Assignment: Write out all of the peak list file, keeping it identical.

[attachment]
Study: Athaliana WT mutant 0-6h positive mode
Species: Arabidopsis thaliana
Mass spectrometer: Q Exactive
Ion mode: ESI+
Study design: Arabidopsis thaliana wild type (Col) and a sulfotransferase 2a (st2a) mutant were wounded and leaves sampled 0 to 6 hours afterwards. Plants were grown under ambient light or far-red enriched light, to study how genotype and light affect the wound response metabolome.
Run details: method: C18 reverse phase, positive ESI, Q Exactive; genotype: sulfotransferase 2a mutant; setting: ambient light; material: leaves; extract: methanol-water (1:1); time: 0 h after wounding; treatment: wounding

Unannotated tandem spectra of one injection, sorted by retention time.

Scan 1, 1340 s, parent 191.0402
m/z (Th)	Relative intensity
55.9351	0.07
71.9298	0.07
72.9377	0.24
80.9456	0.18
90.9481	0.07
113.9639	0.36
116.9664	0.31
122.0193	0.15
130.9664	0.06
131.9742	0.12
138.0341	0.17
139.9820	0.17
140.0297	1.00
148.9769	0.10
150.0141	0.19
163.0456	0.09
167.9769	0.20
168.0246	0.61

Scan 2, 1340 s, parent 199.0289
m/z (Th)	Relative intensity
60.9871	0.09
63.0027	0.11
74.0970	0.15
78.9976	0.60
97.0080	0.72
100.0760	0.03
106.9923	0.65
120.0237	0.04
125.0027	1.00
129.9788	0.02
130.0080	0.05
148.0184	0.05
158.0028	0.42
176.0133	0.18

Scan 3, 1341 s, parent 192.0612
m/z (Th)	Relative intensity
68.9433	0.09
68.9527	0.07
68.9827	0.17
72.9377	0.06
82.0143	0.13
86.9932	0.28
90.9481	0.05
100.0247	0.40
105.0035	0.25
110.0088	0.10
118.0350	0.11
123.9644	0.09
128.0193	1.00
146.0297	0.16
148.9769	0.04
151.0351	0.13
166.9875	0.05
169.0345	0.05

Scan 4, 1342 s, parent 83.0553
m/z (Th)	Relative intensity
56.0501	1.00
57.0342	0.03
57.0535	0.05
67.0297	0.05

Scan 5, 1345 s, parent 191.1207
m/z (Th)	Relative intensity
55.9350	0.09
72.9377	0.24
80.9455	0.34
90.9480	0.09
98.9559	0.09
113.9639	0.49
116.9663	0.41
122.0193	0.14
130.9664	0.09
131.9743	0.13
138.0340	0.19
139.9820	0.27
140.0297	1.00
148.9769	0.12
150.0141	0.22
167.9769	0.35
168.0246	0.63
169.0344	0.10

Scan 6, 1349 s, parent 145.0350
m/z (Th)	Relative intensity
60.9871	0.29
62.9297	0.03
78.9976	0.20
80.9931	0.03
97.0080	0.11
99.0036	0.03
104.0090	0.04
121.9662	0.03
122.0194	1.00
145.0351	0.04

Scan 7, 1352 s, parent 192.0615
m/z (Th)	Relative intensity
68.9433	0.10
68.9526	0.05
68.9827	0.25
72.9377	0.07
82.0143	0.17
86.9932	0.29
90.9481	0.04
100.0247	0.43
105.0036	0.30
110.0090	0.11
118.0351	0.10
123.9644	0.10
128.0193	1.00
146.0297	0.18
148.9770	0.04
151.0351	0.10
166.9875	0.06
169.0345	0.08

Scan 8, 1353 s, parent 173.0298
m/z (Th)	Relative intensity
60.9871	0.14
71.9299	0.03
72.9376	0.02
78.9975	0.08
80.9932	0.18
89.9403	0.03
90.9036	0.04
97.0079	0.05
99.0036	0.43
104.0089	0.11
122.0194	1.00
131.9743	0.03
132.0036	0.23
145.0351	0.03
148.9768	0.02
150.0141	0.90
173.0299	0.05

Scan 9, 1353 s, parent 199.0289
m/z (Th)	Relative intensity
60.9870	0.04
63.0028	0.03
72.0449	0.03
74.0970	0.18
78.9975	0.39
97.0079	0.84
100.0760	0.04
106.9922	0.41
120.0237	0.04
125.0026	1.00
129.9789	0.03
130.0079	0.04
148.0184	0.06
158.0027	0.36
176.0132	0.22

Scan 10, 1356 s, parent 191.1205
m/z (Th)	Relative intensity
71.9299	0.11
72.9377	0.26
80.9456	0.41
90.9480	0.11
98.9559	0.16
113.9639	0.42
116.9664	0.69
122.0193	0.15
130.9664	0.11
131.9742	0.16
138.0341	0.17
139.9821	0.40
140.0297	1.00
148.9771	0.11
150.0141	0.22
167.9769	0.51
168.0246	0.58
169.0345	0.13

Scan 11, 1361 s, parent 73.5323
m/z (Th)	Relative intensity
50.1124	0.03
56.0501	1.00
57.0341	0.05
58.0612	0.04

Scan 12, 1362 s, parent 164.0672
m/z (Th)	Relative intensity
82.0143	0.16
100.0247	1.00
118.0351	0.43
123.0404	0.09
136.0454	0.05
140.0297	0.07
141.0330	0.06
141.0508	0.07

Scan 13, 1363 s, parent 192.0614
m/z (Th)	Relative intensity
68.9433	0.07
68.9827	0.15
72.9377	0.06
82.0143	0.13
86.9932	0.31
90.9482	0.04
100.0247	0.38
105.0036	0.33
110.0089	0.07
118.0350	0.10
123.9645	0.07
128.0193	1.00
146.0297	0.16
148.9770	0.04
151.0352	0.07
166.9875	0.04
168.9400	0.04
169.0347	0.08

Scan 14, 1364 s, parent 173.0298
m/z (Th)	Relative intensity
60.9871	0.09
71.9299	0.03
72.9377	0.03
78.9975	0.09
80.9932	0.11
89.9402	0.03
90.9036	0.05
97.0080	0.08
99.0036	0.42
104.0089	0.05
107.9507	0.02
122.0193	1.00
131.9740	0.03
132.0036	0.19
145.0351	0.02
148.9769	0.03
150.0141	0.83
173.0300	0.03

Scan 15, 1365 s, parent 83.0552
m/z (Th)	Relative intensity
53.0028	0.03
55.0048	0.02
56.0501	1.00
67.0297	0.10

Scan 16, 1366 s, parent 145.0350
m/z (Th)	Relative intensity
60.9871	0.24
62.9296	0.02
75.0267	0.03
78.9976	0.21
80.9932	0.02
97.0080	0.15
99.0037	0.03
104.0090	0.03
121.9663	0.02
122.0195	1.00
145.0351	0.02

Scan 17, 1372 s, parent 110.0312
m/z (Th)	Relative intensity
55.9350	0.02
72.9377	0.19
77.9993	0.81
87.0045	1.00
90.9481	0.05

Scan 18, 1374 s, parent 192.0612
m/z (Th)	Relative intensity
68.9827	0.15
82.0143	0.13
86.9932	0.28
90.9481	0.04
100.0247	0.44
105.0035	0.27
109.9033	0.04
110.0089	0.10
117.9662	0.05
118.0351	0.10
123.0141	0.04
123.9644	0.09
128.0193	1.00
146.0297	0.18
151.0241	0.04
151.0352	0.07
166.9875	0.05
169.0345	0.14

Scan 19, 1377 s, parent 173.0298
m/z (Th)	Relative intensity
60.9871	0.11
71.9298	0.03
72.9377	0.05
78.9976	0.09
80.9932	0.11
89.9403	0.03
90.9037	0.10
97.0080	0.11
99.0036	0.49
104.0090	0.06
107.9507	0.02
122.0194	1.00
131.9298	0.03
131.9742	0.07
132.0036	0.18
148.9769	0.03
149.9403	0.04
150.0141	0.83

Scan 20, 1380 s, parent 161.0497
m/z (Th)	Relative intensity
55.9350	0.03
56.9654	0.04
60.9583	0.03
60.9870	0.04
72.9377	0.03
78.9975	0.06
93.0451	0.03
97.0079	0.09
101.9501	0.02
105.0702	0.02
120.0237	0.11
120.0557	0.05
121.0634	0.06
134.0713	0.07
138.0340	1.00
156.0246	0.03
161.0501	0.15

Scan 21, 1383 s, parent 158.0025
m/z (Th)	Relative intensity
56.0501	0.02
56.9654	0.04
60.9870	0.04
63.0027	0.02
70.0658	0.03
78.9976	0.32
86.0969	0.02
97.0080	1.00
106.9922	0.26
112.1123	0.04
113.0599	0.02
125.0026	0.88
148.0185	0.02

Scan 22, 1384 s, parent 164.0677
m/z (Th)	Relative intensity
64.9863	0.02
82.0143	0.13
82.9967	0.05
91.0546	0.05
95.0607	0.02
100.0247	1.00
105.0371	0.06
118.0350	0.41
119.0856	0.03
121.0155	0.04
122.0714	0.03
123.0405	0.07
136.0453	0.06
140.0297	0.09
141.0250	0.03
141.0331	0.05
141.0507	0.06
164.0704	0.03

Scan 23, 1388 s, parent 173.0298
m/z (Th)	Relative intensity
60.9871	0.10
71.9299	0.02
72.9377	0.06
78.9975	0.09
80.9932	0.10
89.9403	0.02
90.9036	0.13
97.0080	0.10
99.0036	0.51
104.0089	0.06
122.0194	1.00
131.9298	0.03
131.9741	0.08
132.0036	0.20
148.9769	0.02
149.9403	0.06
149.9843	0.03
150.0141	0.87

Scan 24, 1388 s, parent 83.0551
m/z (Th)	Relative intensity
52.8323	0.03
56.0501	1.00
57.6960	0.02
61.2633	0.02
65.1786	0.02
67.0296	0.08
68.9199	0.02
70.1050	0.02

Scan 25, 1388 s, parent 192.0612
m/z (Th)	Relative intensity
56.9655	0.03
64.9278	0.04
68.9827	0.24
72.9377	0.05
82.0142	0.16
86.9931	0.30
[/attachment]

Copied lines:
Study: Athaliana WT mutant 0-6h positive mode
Species: Arabidopsis thaliana
Mass spectrometer: Q Exactive
Ion mode: ESI+
Study design: Arabidopsis thaliana wild type (Col) and a sulfotransferase 2a (st2a) mutant were wounded and leaves sampled 0 to 6 hours afterwards. Plants were grown under ambient light or far-red enriched light, to study how genotype and light affect the wound response metabolome.
Run details: method: C18 reverse phase, positive ESI, Q Exactive; genotype: sulfotransferase 2a mutant; setting: ambient light; material: leaves; extract: methanol-water (1:1); time: 0 h after wounding; treatment: wounding

Unannotated tandem spectra of one injection, sorted by retention time.

Scan 1, 1340 s, parent 191.0402
m/z (Th)	Relative intensity
55.9351	0.07
71.9298	0.07
72.9377	0.24
80.9456	0.18
90.9481	0.07
113.9639	0.36
116.9664	0.31
122.0193	0.15
130.9664	0.06
131.9742	0.12
138.0341	0.17
139.9820	0.17
140.0297	1.00
148.9769	0.10
150.0141	0.19
163.0456	0.09
167.9769	0.20
168.0246	0.61

Scan 2, 1340 s, parent 199.0289
m/z (Th)	Relative intensity
60.9871	0.09
63.0027	0.11
74.0970	0.15
78.9976	0.60
97.0080	0.72
100.0760	0.03
106.9923	0.65
120.0237	0.04
125.0027	1.00
129.9788	0.02
130.0080	0.05
148.0184	0.05
158.0028	0.42
176.0133	0.18

Scan 3, 1341 s, parent 192.0612
m/z (Th)	Relative intensity
68.9433	0.09
68.9527	0.07
68.9827	0.17
72.9377	0.06
82.0143	0.13
86.9932	0.28
90.9481	0.05
100.0247	0.40
105.0035	0.25
110.0088	0.10
118.0350	0.11
123.9644	0.09
128.0193	1.00
146.0297	0.16
148.9769	0.04
151.0351	0.13
166.9875	0.05
169.0345	0.05

Scan 4, 1342 s, parent 83.0553
m/z (Th)	Relative intensity
56.0501	1.00
57.0342	0.03
57.0535	0.05
67.0297	0.05

Scan 5, 1345 s, parent 191.1207
m/z (Th)	Relative intensity
55.9350	0.09
72.9377	0.24
80.9455	0.34
90.9480	0.09
98.9559	0.09
113.9639	0.49
116.9663	0.41
122.0193	0.14
130.9664	0.09
131.9743	0.13
138.0340	0.19
139.9820	0.27
140.0297	1.00
148.9769	0.12
150.0141	0.22
167.9769	0.35
168.0246	0.63
169.0344	0.10

Scan 6, 1349 s, parent 145.0350
m/z (Th)	Relative intensity
60.9871	0.29
62.9297	0.03
78.9976	0.20
80.9931	0.03
97.0080	0.11
99.0036	0.03
104.0090	0.04
121.9662	0.03
122.0194	1.00
145.0351	0.04

Scan 7, 1352 s, parent 192.0615
m/z (Th)	Relative intensity
68.9433	0.10
68.9526	0.05
68.9827	0.25
72.9377	0.07
82.0143	0.17
86.9932	0.29
90.9481	0.04
100.0247	0.43
105.0036	0.30
110.0090	0.11
118.0351	0.10
123.9644	0.10
128.0193	1.00
146.0297	0.18
148.9770	0.04
151.0351	0.10
166.9875	0.06
169.0345	0.08

Scan 8, 1353 s, parent 173.0298
m/z (Th)	Relative intensity
60.9871	0.14
71.9299	0.03
72.9376	0.02
78.9975	0.08
80.9932	0.18
89.9403	0.03
90.9036	0.04
97.0079	0.05
99.0036	0.43
104.0089	0.11
122.0194	1.00
131.9743	0.03
132.0036	0.23
145.0351	0.03
148.9768	0.02
150.0141	0.90
173.0299	0.05

Scan 9, 1353 s, parent 199.0289
m/z (Th)	Relative intensity
60.9870	0.04
63.0028	0.03
72.0449	0.03
74.0970	0.18
78.9975	0.39
97.0079	0.84
100.0760	0.04
106.9922	0.41
120.0237	0.04
125.0026	1.00
129.9789	0.03
130.0079	0.04
148.0184	0.06
158.0027	0.36
176.0132	0.22

Scan 10, 1356 s, parent 191.1205
m/z (Th)	Relative intensity
71.9299	0.11
72.9377	0.26
80.9456	0.41
90.9480	0.11
98.9559	0.16
113.9639	0.42
116.9664	0.69
122.0193	0.15
130.9664	0.11
131.9742	0.16
138.0341	0.17
139.9821	0.40
140.0297	1.00
148.9771	0.11
150.0141	0.22
167.9769	0.51
168.0246	0.58
169.0345	0.13

Scan 11, 1361 s, parent 73.5323
m/z (Th)	Relative intensity
50.1124	0.03
56.0501	1.00
57.0341	0.05
58.0612	0.04

Scan 12, 1362 s, parent 164.0672
m/z (Th)	Relative intensity
82.0143	0.16
100.0247	1.00
118.0351	0.43
123.0404	0.09
136.0454	0.05
140.0297	0.07
141.0330	0.06
141.0508	0.07

Scan 13, 1363 s, parent 192.0614
m/z (Th)	Relative intensity
68.9433	0.07
68.9827	0.15
72.9377	0.06
82.0143	0.13
86.9932	0.31
90.9482	0.04
100.0247	0.38
105.0036	0.33
110.0089	0.07
118.0350	0.10
123.9645	0.07
128.0193	1.00
146.0297	0.16
148.9770	0.04
151.0352	0.07
166.9875	0.04
168.9400	0.04
169.0347	0.08

Scan 14, 1364 s, parent 173.0298
m/z (Th)	Relative intensity
60.9871	0.09
71.9299	0.03
72.9377	0.03
78.9975	0.09
80.9932	0.11
89.9402	0.03
90.9036	0.05
97.0080	0.08
99.0036	0.42
104.0089	0.05
107.9507	0.02
122.0193	1.00
131.9740	0.03
132.0036	0.19
145.0351	0.02
148.9769	0.03
150.0141	0.83
173.0300	0.03

Scan 15, 1365 s, parent 83.0552
m/z (Th)	Relative intensity
53.0028	0.03
55.0048	0.02
56.0501	1.00
67.0297	0.10

Scan 16, 1366 s, parent 145.0350
m/z (Th)	Relative intensity
60.9871	0.24
62.9296	0.02
75.0267	0.03
78.9976	0.21
80.9932	0.02
97.0080	0.15
99.0037	0.03
104.0090	0.03
121.9663	0.02
122.0195	1.00
145.0351	0.02

Scan 17, 1372 s, parent 110.0312
m/z (Th)	Relative intensity
55.9350	0.02
72.9377	0.19
77.9993	0.81
87.0045	1.00
90.9481	0.05

Scan 18, 1374 s, parent 192.0612
m/z (Th)	Relative intensity
68.9827	0.15
82.0143	0.13
86.9932	0.28
90.9481	0.04
100.0247	0.44
105.0035	0.27
109.9033	0.04
110.0089	0.10
117.9662	0.05
118.0351	0.10
123.0141	0.04
123.9644	0.09
128.0193	1.00
146.0297	0.18
151.0241	0.04
151.0352	0.07
166.9875	0.05
169.0345	0.14

Scan 19, 1377 s, parent 173.0298
m/z (Th)	Relative intensity
60.9871	0.11
71.9298	0.03
72.9377	0.05
78.9976	0.09
80.9932	0.11
89.9403	0.03
90.9037	0.10
97.0080	0.11
99.0036	0.49
104.0090	0.06
107.9507	0.02
122.0194	1.00
131.9298	0.03
131.9742	0.07
132.0036	0.18
148.9769	0.03
149.9403	0.04
150.0141	0.83

Scan 20, 1380 s, parent 161.0497
m/z (Th)	Relative intensity
55.9350	0.03
56.9654	0.04
60.9583	0.03
60.9870	0.04
72.9377	0.03
78.9975	0.06
93.0451	0.03
97.0079	0.09
101.9501	0.02
105.0702	0.02
120.0237	0.11
120.0557	0.05
121.0634	0.06
134.0713	0.07
138.0340	1.00
156.0246	0.03
161.0501	0.15

Scan 21, 1383 s, parent 158.0025
m/z (Th)	Relative intensity
56.0501	0.02
56.9654	0.04
60.9870	0.04
63.0027	0.02
70.0658	0.03
78.9976	0.32
86.0969	0.02
97.0080	1.00
106.9922	0.26
112.1123	0.04
113.0599	0.02
125.0026	0.88
148.0185	0.02

Scan 22, 1384 s, parent 164.0677
m/z (Th)	Relative intensity
64.9863	0.02
82.0143	0.13
82.9967	0.05
91.0546	0.05
95.0607	0.02
100.0247	1.00
105.0371	0.06
118.0350	0.41
119.0856	0.03
121.0155	0.04
122.0714	0.03
123.0405	0.07
136.0453	0.06
140.0297	0.09
141.0250	0.03
141.0331	0.05
141.0507	0.06
164.0704	0.03

Scan 23, 1388 s, parent 173.0298
m/z (Th)	Relative intensity
60.9871	0.10
71.9299	0.02
72.9377	0.06
78.9975	0.09
80.9932	0.10
89.9403	0.02
90.9036	0.13
97.0080	0.10
99.0036	0.51
104.0089	0.06
122.0194	1.00
131.9298	0.03
131.9741	0.08
132.0036	0.20
148.9769	0.02
149.9403	0.06
149.9843	0.03
150.0141	0.87

Scan 24, 1388 s, parent 83.0551
m/z (Th)	Relative intensity
52.8323	0.03
56.0501	1.00
57.6960	0.02
61.2633	0.02
65.1786	0.02
67.0296	0.08
68.9199	0.02
70.1050	0.02

Scan 25, 1388 s, parent 192.0612
m/z (Th)	Relative intensity
56.9655	0.03
64.9278	0.04
68.9827	0.24
72.9377	0.05
82.0142	0.16
86.9931	0.30